The bands may sound great individually, yet when combined they may not produce the sound you were expecting. We have explained some of the downsides that can occur when you don’t use EQ correctly.


Overusing EQ just because it sounds good is typically a waste of time and effort. This is because even the greatest sounds in the world are meaningless if they don’t suit your mix.

After all, the purpose of EQ is to regulate your mix rather than to highlight specific sounds. You can do that using other tools.

EQing can be confusing, especially if you’re a perfectionist by nature like most producers.

While nothing really sounds good enough for you, keep in mind that overusing the EQ can have unintended consequences.

When you increase or decrease a frequency, you are changing the fundamental characteristics of a sound.

Due to this, making too many changes can make it sound artificial or even boring.

If you discover that a certain sound needs a lot of EQs to sound right. You may wish to pick a different sound. One that won’t require as many adjustments to work in your mix.

Know When To Use

You can use EQ for long periods of time if you want, but it won’t help you correct a poor recording. When there are no high frequencies to begin with, they can’t be amplified.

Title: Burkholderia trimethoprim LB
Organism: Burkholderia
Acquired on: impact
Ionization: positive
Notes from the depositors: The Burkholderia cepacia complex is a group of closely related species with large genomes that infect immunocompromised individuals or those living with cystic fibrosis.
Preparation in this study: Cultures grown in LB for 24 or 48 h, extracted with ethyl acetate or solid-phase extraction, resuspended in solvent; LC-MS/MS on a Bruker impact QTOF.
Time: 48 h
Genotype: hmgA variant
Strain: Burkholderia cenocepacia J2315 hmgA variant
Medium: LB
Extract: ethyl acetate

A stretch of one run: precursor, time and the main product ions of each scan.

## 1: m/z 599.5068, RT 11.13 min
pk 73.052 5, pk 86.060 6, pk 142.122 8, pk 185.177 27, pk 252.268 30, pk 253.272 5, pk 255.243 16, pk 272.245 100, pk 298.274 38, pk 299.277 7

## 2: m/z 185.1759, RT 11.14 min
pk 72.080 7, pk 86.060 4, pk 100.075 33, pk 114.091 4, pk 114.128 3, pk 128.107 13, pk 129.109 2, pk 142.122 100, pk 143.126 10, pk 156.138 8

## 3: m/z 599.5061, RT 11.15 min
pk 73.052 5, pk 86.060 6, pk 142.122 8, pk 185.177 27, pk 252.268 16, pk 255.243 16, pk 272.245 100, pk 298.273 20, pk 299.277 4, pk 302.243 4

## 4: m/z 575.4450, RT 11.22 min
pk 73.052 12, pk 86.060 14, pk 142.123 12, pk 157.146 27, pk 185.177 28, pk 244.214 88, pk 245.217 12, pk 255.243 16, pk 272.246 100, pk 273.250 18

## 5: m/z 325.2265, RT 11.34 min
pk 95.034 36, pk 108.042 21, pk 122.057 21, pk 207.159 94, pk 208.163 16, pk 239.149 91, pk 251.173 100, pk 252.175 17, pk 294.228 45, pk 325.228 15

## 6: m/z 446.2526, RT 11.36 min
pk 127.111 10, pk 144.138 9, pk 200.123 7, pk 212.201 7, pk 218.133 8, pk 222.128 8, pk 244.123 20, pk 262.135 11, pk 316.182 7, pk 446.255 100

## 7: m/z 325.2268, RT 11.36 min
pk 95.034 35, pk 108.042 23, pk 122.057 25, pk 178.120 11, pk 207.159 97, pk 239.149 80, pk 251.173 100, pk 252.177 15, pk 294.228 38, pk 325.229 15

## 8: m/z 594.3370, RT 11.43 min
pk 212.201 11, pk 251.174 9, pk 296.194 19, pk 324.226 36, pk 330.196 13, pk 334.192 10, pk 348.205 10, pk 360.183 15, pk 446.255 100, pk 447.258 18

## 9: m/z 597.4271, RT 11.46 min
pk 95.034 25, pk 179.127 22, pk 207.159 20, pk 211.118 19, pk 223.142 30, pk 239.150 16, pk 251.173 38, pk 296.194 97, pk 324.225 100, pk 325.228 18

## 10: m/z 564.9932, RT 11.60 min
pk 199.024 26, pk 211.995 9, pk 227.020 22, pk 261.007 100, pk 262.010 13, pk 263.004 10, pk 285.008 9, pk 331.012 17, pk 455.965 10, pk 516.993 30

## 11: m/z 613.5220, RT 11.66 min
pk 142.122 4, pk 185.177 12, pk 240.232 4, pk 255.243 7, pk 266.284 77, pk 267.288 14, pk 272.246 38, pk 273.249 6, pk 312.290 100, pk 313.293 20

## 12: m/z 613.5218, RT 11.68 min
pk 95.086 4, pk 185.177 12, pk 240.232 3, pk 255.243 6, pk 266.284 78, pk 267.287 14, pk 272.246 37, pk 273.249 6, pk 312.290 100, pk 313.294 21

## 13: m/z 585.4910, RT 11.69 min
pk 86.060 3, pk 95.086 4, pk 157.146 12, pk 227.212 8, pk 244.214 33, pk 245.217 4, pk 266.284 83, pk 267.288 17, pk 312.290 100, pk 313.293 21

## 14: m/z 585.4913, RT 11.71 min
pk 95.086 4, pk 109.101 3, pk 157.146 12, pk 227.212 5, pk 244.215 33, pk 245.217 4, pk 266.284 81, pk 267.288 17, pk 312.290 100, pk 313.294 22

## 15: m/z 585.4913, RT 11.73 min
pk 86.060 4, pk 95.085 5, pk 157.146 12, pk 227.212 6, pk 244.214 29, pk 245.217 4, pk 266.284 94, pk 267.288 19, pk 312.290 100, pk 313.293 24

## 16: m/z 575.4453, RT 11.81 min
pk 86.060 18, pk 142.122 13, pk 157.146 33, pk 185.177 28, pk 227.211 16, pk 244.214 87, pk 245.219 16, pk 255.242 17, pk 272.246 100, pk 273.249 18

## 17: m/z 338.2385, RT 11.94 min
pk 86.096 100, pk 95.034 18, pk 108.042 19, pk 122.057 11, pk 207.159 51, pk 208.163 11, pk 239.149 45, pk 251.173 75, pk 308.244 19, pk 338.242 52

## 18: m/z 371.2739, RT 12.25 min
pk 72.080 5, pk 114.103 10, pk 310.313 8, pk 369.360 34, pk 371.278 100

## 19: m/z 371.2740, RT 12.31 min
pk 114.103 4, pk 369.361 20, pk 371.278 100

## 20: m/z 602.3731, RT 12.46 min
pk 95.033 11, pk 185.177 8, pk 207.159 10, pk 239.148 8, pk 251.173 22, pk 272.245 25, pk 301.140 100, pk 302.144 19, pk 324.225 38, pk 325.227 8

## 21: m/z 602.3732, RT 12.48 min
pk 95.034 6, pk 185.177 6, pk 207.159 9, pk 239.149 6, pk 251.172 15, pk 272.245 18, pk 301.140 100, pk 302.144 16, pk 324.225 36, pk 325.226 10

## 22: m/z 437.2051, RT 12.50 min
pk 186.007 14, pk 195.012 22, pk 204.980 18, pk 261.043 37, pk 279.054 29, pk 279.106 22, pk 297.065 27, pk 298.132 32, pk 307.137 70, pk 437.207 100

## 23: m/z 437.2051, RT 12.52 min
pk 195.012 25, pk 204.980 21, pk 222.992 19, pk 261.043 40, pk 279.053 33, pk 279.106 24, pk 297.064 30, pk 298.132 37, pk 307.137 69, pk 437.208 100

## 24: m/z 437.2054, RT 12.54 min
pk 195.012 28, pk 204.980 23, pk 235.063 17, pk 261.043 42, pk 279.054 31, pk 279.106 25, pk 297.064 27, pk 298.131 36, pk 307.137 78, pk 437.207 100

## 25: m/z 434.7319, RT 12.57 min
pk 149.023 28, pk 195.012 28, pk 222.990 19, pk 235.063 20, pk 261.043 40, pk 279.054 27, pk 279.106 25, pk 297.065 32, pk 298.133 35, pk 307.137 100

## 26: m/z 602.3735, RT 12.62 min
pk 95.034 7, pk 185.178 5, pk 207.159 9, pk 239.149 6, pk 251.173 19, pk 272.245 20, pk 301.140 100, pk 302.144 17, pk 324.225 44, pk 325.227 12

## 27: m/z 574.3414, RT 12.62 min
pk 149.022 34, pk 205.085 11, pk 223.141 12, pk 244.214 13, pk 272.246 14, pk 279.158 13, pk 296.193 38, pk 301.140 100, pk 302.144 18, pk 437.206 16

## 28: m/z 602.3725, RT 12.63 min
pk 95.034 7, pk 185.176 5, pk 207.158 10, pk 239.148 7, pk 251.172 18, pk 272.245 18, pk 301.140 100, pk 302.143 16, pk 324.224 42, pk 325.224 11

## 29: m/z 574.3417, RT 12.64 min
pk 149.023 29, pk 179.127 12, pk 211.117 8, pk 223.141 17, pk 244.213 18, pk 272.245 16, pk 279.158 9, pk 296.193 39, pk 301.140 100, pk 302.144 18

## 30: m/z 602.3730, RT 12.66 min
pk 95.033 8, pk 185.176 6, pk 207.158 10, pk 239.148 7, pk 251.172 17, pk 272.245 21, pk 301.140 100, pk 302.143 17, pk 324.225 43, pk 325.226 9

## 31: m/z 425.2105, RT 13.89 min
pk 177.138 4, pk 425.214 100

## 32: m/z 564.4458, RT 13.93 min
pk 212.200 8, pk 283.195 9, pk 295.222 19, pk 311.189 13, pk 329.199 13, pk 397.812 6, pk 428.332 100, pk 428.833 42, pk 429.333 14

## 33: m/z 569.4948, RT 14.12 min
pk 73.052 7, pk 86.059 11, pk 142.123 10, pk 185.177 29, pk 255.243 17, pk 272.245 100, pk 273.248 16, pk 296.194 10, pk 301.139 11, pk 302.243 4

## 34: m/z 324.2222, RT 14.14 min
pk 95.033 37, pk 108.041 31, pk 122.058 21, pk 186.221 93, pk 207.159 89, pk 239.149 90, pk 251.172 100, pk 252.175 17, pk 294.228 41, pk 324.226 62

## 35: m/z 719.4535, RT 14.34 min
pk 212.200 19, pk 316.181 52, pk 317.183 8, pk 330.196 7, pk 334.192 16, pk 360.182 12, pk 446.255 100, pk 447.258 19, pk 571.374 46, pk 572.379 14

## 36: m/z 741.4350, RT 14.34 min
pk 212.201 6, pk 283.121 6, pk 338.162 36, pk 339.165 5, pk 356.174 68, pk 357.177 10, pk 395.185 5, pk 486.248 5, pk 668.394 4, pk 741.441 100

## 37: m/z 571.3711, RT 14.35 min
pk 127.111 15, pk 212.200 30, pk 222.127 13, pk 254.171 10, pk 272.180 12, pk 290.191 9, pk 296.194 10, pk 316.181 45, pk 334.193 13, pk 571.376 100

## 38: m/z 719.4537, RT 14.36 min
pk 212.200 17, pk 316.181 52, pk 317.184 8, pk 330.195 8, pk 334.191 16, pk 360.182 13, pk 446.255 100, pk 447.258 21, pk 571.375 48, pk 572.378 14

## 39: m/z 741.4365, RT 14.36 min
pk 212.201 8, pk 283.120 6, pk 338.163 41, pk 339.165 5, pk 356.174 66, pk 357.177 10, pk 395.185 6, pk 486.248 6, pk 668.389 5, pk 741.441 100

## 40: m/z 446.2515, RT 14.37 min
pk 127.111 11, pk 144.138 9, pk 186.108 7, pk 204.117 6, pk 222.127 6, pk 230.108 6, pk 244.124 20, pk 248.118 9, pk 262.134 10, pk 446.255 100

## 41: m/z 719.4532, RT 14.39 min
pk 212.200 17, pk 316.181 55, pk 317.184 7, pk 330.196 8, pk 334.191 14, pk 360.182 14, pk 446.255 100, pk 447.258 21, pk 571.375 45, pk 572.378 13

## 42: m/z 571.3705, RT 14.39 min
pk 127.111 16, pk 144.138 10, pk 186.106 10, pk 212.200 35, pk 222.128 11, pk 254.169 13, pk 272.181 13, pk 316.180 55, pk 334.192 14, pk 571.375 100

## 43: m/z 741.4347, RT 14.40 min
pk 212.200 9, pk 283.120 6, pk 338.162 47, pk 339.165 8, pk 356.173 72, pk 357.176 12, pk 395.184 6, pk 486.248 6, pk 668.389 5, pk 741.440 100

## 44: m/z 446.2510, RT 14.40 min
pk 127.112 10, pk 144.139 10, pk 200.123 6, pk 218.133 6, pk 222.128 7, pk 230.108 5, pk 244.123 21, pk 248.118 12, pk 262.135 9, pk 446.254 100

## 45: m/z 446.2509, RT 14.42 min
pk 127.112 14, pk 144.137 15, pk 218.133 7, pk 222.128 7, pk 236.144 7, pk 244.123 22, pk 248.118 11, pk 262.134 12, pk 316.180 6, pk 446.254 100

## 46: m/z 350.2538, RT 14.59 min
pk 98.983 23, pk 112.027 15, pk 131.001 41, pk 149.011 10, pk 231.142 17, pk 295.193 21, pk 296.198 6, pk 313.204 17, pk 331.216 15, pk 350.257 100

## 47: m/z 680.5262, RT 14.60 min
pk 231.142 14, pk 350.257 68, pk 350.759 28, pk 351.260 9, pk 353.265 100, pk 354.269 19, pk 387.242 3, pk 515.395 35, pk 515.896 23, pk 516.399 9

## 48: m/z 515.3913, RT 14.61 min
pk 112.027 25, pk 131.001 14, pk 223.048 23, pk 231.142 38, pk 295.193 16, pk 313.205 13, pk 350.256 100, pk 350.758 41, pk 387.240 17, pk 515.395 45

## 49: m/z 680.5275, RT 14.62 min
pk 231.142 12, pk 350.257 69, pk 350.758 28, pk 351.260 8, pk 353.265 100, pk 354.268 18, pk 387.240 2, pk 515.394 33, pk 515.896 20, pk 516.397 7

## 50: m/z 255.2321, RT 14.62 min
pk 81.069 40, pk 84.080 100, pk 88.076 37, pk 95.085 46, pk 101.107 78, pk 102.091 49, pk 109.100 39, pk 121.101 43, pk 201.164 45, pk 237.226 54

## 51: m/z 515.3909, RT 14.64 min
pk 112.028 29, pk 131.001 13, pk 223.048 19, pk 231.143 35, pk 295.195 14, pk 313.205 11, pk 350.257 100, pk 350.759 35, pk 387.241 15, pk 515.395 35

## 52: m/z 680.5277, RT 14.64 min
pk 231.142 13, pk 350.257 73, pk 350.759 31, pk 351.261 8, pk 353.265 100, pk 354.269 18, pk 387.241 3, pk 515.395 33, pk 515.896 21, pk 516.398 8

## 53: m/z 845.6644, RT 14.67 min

Here, the same idea holds true. The recording’s quality isn’t improved by EQ. Simply recording again or utilising an alternative sample would be preferable.

Automation Is Your Friend

An EQ setting may work perfectly for quieter passages, but fall flat when all the sounds are combined.

Naturally, the inverse is also possible. Automation will be useful to you in this situation. Don’t be hesitant to employ it. You’re covered by automation.

Be Careful Of Presets

The EQ plugin developers are very gracious to include so many settings. There is only one small issue. You don’t want “generic,” and those presets are designed with a broad use in mind.

What you require is something built specifically for your own sound. Thus, changing the settings yourself is the only way to achieve it.

Frequently Asked Questions

Why Is EQ Used On Single Tracks?

The majority of the time, you want to apply EQ to a single track in order to improve its sound or address particular issues.

However, there are instances when it’s preferable to attach an EQ over a bunch of tracks. This way it can handle several tracks at once.

Do You Need To Apply EQ To Every Track?

You shouldn’t automatically EQ each track in your mix. Each track should be considered on its own terms.

Only if some EQ is necessary for it to blend in with the other tracks nicely, add some to that track.

Applying EQ is optional if a track fits perfectly in the arrangement without any at all

Does EQ Improve Sound Quality?

A signal’s colour will be changed by an equalisation. By increasing the treble frequency range, it could give vocals more clarity. By increasing the bottom frequencies, this would make the music sound “heavier.”

However, be careful not to overdo the EQ. Your vocals can sound significantly worse if you use too much EQ. When the vocal quality deteriorates, it’s simple for that to become a vicious cycle.

You begin “fixing” the sound by adding increasingly more EQs, when the original issue was an excess of EQ. Hence, it is important that you know when to stop.